Brock Holt represents the alternative on the big league roster. It remains to be seen whether his electrifying first half of 2014 (.327/.371/.463) or his second-half struggle (.219/.278/.271) more accurately portrays who he can be as a big league regular. In the farm system, Deven Marrero – while a defensive standout – needs time in Pawtucket to prove that he can handle Triple A pitching, let alone big league competition.
The Sox didn’t acquire an established veteran alternative to Bogaerts this offseason, someone who might force him to look over his shoulder at the first sign of a slump. The organization believes in not only the idea that he possesses enormous potential but also that he remains close to tapping into it. Others see the same thing.
“I still think he has a chance to be a special player,” said the AL scout. “He’s still only 22. I have to keep reminding myself of that.”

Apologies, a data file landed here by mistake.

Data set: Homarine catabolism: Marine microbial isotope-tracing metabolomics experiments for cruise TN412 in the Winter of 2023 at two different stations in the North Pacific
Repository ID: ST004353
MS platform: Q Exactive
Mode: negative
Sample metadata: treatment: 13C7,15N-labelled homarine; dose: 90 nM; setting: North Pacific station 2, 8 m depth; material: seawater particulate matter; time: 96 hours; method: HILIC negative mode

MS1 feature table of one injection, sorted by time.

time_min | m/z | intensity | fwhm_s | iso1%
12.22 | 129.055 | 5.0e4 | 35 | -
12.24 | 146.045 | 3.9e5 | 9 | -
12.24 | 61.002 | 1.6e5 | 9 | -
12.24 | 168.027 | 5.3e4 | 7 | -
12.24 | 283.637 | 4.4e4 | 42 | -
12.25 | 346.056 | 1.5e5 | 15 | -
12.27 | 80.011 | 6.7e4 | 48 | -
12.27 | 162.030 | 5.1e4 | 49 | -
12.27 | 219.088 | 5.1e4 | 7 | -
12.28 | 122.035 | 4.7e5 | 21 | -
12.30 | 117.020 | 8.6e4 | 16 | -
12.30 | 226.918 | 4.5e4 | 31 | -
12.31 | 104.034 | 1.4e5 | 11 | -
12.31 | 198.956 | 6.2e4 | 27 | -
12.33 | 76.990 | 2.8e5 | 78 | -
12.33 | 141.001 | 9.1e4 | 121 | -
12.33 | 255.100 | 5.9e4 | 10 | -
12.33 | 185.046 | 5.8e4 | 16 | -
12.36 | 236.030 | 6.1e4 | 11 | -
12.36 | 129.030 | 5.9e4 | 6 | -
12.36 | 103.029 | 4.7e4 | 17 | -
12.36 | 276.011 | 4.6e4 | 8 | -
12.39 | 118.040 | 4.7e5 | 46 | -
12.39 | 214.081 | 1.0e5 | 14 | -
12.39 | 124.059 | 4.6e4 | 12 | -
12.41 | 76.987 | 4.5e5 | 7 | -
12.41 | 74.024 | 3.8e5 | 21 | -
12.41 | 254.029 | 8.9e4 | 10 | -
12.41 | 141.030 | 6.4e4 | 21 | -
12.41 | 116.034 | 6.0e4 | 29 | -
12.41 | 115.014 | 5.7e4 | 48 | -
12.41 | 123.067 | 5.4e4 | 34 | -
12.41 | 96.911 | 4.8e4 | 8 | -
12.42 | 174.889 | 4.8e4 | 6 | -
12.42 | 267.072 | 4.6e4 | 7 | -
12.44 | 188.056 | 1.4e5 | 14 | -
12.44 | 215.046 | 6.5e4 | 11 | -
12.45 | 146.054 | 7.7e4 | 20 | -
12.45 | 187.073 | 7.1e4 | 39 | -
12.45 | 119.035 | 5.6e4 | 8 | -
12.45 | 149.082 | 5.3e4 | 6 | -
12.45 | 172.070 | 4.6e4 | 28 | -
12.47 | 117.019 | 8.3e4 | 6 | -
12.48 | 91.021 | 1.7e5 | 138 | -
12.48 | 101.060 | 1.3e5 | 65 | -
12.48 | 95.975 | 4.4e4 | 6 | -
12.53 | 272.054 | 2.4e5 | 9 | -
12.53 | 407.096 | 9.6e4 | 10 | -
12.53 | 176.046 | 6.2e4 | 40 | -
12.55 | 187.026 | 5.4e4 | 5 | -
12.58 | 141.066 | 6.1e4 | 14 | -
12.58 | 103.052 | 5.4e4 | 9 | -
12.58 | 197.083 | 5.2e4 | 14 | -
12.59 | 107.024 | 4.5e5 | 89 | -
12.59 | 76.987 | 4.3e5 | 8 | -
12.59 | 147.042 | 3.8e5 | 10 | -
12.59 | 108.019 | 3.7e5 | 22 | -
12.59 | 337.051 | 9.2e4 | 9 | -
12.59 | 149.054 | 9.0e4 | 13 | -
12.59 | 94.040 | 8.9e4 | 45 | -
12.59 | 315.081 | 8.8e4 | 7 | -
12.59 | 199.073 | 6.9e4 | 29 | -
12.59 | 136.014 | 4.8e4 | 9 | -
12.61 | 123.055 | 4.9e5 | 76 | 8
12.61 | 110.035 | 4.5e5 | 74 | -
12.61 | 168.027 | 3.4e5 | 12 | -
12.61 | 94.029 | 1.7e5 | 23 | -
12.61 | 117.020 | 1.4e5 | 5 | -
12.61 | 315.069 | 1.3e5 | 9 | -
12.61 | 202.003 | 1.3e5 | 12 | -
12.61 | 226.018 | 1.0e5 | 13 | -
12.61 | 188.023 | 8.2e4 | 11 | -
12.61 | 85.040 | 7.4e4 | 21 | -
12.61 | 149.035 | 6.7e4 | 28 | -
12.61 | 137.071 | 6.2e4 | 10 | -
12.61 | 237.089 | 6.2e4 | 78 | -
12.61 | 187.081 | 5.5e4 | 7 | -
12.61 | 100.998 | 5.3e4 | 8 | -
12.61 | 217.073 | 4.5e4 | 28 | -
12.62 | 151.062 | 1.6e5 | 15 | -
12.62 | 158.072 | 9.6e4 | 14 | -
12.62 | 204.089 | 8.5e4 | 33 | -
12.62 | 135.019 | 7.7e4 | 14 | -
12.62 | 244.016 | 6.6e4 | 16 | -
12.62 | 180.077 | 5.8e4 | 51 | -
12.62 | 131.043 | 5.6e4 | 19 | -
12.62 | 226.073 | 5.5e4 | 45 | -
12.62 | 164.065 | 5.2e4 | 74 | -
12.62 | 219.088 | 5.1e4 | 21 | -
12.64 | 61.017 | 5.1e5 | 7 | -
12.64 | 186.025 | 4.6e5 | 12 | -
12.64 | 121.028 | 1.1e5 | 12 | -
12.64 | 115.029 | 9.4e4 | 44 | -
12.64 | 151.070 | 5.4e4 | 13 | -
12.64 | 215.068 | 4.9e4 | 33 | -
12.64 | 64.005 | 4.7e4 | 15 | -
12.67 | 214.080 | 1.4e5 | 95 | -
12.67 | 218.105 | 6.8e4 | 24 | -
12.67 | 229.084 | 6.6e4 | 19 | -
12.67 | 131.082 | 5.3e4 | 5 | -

On the one hand, the fact Bogaerts is still just 22 screams for patience. He was the fifth youngest player in an Opening Day lineup this year, still a half-year younger than Dustin Pedroia when he made his big league debut (and struggled) in 2006.
On the other hand, the Red Sox’ commitment is based on the expectation he’s ready to adjust, adapt, and produce.
“You can’t let age be an excuse,” said a second AL evaluator.
The Sox built a lineup meant to take heat off Bogaerts, whom they felt was asked to assume too great a burden last year. The middle of the order is such that the team can live through some growing pains without derailing the offense.
Time remains on Bogaerts’ side – for now. Two games is not enough to prompt a team to cast doubt on what it believes a player to be.
Still, the fact that Farrell dropped the shortstop in the lineup in the season’s second game (to be sure, a move made in part as a credit to Hanigan’s quality plate appearances) suggests that the team’s patience is not limitless. Even small samples can suffice to form a bubbling curiosity that floats through a team’s thinking.